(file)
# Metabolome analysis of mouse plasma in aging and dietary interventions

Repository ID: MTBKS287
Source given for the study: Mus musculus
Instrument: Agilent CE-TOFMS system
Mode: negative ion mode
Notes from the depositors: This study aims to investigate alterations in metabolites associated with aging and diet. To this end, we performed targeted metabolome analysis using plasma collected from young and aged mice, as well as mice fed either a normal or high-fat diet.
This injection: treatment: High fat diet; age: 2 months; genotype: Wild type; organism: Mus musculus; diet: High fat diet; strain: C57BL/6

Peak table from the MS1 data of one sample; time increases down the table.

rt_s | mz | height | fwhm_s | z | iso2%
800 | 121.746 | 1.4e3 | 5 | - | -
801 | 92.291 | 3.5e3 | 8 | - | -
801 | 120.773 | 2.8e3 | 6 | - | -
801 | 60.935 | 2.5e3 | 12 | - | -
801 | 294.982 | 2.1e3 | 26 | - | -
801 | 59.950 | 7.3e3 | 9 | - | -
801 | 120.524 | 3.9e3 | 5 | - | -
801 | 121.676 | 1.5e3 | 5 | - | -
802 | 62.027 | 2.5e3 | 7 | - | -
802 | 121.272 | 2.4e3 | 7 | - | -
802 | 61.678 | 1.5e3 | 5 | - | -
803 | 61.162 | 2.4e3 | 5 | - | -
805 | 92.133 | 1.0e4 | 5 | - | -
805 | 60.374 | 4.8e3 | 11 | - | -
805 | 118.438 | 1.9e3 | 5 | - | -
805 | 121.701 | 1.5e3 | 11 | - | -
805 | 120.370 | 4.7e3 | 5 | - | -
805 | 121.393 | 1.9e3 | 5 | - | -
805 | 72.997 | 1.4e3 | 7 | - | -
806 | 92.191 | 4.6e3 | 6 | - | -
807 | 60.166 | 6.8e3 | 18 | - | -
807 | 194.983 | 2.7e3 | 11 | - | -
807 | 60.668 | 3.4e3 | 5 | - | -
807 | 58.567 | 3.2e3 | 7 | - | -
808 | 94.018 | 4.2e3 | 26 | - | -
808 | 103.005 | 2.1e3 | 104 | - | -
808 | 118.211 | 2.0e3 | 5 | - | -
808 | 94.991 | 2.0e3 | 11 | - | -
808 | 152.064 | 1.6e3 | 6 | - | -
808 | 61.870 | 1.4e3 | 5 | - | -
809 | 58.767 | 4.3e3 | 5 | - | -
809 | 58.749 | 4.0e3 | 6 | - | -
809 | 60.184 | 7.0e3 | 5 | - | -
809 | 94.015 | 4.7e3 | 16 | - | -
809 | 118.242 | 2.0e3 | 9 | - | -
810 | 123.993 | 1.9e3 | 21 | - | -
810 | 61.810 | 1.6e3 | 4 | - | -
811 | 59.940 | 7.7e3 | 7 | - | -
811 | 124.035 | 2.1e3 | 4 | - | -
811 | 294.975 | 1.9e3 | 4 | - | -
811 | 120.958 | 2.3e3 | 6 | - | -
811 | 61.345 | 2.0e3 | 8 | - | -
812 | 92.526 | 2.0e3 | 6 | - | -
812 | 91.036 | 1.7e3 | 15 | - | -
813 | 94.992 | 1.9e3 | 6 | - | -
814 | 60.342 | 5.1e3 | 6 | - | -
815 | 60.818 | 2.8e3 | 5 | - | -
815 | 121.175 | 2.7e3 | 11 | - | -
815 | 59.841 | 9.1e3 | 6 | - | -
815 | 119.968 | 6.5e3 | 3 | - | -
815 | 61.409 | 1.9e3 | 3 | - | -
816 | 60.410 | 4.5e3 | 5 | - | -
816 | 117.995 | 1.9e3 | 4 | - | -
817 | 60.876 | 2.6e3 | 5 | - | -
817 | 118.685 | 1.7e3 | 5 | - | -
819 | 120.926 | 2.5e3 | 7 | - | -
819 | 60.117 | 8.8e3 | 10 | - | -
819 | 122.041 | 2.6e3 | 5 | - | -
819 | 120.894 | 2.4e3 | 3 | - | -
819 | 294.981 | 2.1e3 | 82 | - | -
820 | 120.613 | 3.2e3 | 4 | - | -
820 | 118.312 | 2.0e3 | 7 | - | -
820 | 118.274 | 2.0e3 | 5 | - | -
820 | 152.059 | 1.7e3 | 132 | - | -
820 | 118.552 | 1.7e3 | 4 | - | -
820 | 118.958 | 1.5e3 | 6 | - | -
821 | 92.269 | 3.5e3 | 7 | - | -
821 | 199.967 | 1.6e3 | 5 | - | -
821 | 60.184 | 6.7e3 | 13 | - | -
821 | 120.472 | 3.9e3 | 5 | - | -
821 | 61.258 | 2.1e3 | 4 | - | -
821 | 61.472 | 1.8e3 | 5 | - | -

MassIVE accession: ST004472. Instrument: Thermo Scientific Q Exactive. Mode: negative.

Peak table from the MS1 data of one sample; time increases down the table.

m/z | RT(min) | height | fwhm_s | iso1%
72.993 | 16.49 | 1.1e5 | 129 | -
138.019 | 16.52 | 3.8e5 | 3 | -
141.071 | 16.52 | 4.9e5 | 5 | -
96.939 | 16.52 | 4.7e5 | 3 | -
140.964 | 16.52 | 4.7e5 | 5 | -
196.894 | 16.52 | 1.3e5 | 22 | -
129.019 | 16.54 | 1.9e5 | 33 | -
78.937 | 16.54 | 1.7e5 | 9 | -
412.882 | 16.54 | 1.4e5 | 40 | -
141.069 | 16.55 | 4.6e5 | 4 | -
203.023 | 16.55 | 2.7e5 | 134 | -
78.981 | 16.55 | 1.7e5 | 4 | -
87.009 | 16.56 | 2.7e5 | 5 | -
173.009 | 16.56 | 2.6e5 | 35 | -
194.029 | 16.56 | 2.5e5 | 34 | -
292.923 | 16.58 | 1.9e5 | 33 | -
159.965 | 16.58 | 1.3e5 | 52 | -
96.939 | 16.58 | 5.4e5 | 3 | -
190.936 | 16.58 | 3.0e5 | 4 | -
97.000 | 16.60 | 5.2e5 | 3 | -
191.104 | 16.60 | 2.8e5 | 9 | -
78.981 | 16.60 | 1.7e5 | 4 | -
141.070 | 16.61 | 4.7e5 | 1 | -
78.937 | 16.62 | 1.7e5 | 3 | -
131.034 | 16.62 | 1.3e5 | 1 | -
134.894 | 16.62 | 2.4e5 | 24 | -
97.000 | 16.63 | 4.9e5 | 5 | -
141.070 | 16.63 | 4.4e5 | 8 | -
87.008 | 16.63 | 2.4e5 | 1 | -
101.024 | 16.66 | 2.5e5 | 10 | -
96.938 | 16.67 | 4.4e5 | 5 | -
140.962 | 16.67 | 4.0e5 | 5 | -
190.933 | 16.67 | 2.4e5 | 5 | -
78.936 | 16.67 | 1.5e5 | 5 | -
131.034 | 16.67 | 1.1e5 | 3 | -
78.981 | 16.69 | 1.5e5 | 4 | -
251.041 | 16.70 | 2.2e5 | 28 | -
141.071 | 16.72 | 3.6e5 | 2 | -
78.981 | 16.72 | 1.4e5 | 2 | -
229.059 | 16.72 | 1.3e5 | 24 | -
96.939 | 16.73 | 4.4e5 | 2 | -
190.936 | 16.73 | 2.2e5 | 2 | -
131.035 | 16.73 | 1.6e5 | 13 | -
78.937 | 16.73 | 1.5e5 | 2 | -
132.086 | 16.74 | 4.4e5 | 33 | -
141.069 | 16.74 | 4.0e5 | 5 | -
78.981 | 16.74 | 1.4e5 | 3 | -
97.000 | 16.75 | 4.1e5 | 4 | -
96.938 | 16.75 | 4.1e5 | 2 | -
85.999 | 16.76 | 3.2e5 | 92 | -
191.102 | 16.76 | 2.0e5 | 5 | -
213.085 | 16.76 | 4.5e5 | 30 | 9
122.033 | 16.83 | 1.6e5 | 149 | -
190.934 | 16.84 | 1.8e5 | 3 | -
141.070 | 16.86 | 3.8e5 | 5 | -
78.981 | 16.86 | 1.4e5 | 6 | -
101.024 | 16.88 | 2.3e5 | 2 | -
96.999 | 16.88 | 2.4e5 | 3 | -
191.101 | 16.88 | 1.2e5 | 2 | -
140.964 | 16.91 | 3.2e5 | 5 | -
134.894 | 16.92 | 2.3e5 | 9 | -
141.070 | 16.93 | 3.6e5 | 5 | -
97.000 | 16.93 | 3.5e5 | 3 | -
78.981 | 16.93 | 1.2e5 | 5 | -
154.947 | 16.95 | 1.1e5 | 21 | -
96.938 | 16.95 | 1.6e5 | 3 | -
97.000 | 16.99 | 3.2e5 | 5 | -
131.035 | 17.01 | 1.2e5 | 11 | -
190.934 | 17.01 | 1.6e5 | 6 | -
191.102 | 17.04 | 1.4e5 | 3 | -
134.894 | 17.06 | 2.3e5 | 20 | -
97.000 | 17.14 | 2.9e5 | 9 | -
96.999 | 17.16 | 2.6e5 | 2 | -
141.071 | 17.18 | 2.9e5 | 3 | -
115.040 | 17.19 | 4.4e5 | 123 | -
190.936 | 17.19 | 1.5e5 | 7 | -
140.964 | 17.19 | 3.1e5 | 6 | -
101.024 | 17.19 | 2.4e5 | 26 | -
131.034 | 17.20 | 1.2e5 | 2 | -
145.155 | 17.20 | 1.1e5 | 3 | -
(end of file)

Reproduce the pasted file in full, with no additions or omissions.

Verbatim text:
# Metabolome analysis of mouse plasma in aging and dietary interventions

Repository ID: MTBKS287
Source given for the study: Mus musculus
Instrument: Agilent CE-TOFMS system
Mode: negative ion mode
Notes from the depositors: This study aims to investigate alterations in metabolites associated with aging and diet. To this end, we performed targeted metabolome analysis using plasma collected from young and aged mice, as well as mice fed either a normal or high-fat diet.
This injection: treatment: High fat diet; age: 2 months; genotype: Wild type; organism: Mus musculus; diet: High fat diet; strain: C57BL/6

Peak table from the MS1 data of one sample; time increases down the table.

rt_s | mz | height | fwhm_s | z | iso2%
800 | 121.746 | 1.4e3 | 5 | - | -
801 | 92.291 | 3.5e3 | 8 | - | -
801 | 120.773 | 2.8e3 | 6 | - | -
801 | 60.935 | 2.5e3 | 12 | - | -
801 | 294.982 | 2.1e3 | 26 | - | -
801 | 59.950 | 7.3e3 | 9 | - | -
801 | 120.524 | 3.9e3 | 5 | - | -
801 | 121.676 | 1.5e3 | 5 | - | -
802 | 62.027 | 2.5e3 | 7 | - | -
802 | 121.272 | 2.4e3 | 7 | - | -
802 | 61.678 | 1.5e3 | 5 | - | -
803 | 61.162 | 2.4e3 | 5 | - | -
805 | 92.133 | 1.0e4 | 5 | - | -
805 | 60.374 | 4.8e3 | 11 | - | -
805 | 118.438 | 1.9e3 | 5 | - | -
805 | 121.701 | 1.5e3 | 11 | - | -
805 | 120.370 | 4.7e3 | 5 | - | -
805 | 121.393 | 1.9e3 | 5 | - | -
805 | 72.997 | 1.4e3 | 7 | - | -
806 | 92.191 | 4.6e3 | 6 | - | -
807 | 60.166 | 6.8e3 | 18 | - | -
807 | 194.983 | 2.7e3 | 11 | - | -
807 | 60.668 | 3.4e3 | 5 | - | -
807 | 58.567 | 3.2e3 | 7 | - | -
808 | 94.018 | 4.2e3 | 26 | - | -
808 | 103.005 | 2.1e3 | 104 | - | -
808 | 118.211 | 2.0e3 | 5 | - | -
808 | 94.991 | 2.0e3 | 11 | - | -
808 | 152.064 | 1.6e3 | 6 | - | -
808 | 61.870 | 1.4e3 | 5 | - | -
809 | 58.767 | 4.3e3 | 5 | - | -
809 | 58.749 | 4.0e3 | 6 | - | -
809 | 60.184 | 7.0e3 | 5 | - | -
809 | 94.015 | 4.7e3 | 16 | - | -
809 | 118.242 | 2.0e3 | 9 | - | -
810 | 123.993 | 1.9e3 | 21 | - | -
810 | 61.810 | 1.6e3 | 4 | - | -
811 | 59.940 | 7.7e3 | 7 | - | -
811 | 124.035 | 2.1e3 | 4 | - | -
811 | 294.975 | 1.9e3 | 4 | - | -
811 | 120.958 | 2.3e3 | 6 | - | -
811 | 61.345 | 2.0e3 | 8 | - | -
812 | 92.526 | 2.0e3 | 6 | - | -
812 | 91.036 | 1.7e3 | 15 | - | -
813 | 94.992 | 1.9e3 | 6 | - | -
814 | 60.342 | 5.1e3 | 6 | - | -
815 | 60.818 | 2.8e3 | 5 | - | -
815 | 121.175 | 2.7e3 | 11 | - | -
815 | 59.841 | 9.1e3 | 6 | - | -
815 | 119.968 | 6.5e3 | 3 | - | -
815 | 61.409 | 1.9e3 | 3 | - | -
816 | 60.410 | 4.5e3 | 5 | - | -
816 | 117.995 | 1.9e3 | 4 | - | -
817 | 60.876 | 2.6e3 | 5 | - | -
817 | 118.685 | 1.7e3 | 5 | - | -
819 | 120.926 | 2.5e3 | 7 | - | -
819 | 60.117 | 8.8e3 | 10 | - | -
819 | 122.041 | 2.6e3 | 5 | - | -
819 | 120.894 | 2.4e3 | 3 | - | -
819 | 294.981 | 2.1e3 | 82 | - | -
820 | 120.613 | 3.2e3 | 4 | - | -
820 | 118.312 | 2.0e3 | 7 | - | -
820 | 118.274 | 2.0e3 | 5 | - | -
820 | 152.059 | 1.7e3 | 132 | - | -
820 | 118.552 | 1.7e3 | 4 | - | -
820 | 118.958 | 1.5e3 | 6 | - | -
821 | 92.269 | 3.5e3 | 7 | - | -
821 | 199.967 | 1.6e3 | 5 | - | -
821 | 60.184 | 6.7e3 | 13 | - | -
821 | 120.472 | 3.9e3 | 5 | - | -
821 | 61.258 | 2.1e3 | 4 | - | -
821 | 61.472 | 1.8e3 | 5 | - | -

MassIVE accession: ST004472. Instrument: Thermo Scientific Q Exactive. Mode: negative.

Peak table from the MS1 data of one sample; time increases down the table.

m/z | RT(min) | height | fwhm_s | iso1%
72.993 | 16.49 | 1.1e5 | 129 | -
138.019 | 16.52 | 3.8e5 | 3 | -
141.071 | 16.52 | 4.9e5 | 5 | -
96.939 | 16.52 | 4.7e5 | 3 | -
140.964 | 16.52 | 4.7e5 | 5 | -
196.894 | 16.52 | 1.3e5 | 22 | -
129.019 | 16.54 | 1.9e5 | 33 | -
78.937 | 16.54 | 1.7e5 | 9 | -
412.882 | 16.54 | 1.4e5 | 40 | -
141.069 | 16.55 | 4.6e5 | 4 | -
203.023 | 16.55 | 2.7e5 | 134 | -
78.981 | 16.55 | 1.7e5 | 4 | -
87.009 | 16.56 | 2.7e5 | 5 | -
173.009 | 16.56 | 2.6e5 | 35 | -
194.029 | 16.56 | 2.5e5 | 34 | -
292.923 | 16.58 | 1.9e5 | 33 | -
159.965 | 16.58 | 1.3e5 | 52 | -
96.939 | 16.58 | 5.4e5 | 3 | -
190.936 | 16.58 | 3.0e5 | 4 | -
97.000 | 16.60 | 5.2e5 | 3 | -
191.104 | 16.60 | 2.8e5 | 9 | -
78.981 | 16.60 | 1.7e5 | 4 | -
141.070 | 16.61 | 4.7e5 | 1 | -
78.937 | 16.62 | 1.7e5 | 3 | -
131.034 | 16.62 | 1.3e5 | 1 | -
134.894 | 16.62 | 2.4e5 | 24 | -
97.000 | 16.63 | 4.9e5 | 5 | -
141.070 | 16.63 | 4.4e5 | 8 | -
87.008 | 16.63 | 2.4e5 | 1 | -
101.024 | 16.66 | 2.5e5 | 10 | -
96.938 | 16.67 | 4.4e5 | 5 | -
140.962 | 16.67 | 4.0e5 | 5 | -
190.933 | 16.67 | 2.4e5 | 5 | -
78.936 | 16.67 | 1.5e5 | 5 | -
131.034 | 16.67 | 1.1e5 | 3 | -
78.981 | 16.69 | 1.5e5 | 4 | -
251.041 | 16.70 | 2.2e5 | 28 | -
141.071 | 16.72 | 3.6e5 | 2 | -
78.981 | 16.72 | 1.4e5 | 2 | -
229.059 | 16.72 | 1.3e5 | 24 | -
96.939 | 16.73 | 4.4e5 | 2 | -
190.936 | 16.73 | 2.2e5 | 2 | -
131.035 | 16.73 | 1.6e5 | 13 | -
78.937 | 16.73 | 1.5e5 | 2 | -
132.086 | 16.74 | 4.4e5 | 33 | -
141.069 | 16.74 | 4.0e5 | 5 | -
78.981 | 16.74 | 1.4e5 | 3 | -
97.000 | 16.75 | 4.1e5 | 4 | -
96.938 | 16.75 | 4.1e5 | 2 | -
85.999 | 16.76 | 3.2e5 | 92 | -
191.102 | 16.76 | 2.0e5 | 5 | -
213.085 | 16.76 | 4.5e5 | 30 | 9
122.033 | 16.83 | 1.6e5 | 149 | -
190.934 | 16.84 | 1.8e5 | 3 | -
141.070 | 16.86 | 3.8e5 | 5 | -
78.981 | 16.86 | 1.4e5 | 6 | -
101.024 | 16.88 | 2.3e5 | 2 | -
96.999 | 16.88 | 2.4e5 | 3 | -
191.101 | 16.88 | 1.2e5 | 2 | -
140.964 | 16.91 | 3.2e5 | 5 | -
134.894 | 16.92 | 2.3e5 | 9 | -
141.070 | 16.93 | 3.6e5 | 5 | -
97.000 | 16.93 | 3.5e5 | 3 | -
78.981 | 16.93 | 1.2e5 | 5 | -
154.947 | 16.95 | 1.1e5 | 21 | -
96.938 | 16.95 | 1.6e5 | 3 | -
97.000 | 16.99 | 3.2e5 | 5 | -
131.035 | 17.01 | 1.2e5 | 11 | -
190.934 | 17.01 | 1.6e5 | 6 | -
191.102 | 17.04 | 1.4e5 | 3 | -
134.894 | 17.06 | 2.3e5 | 20 | -
97.000 | 17.14 | 2.9e5 | 9 | -
96.999 | 17.16 | 2.6e5 | 2 | -
141.071 | 17.18 | 2.9e5 | 3 | -
115.040 | 17.19 | 4.4e5 | 123 | -
190.936 | 17.19 | 1.5e5 | 7 | -
140.964 | 17.19 | 3.1e5 | 6 | -
101.024 | 17.19 | 2.4e5 | 26 | -
131.034 | 17.20 | 1.2e5 | 2 | -
145.155 | 17.20 | 1.1e5 | 3 | -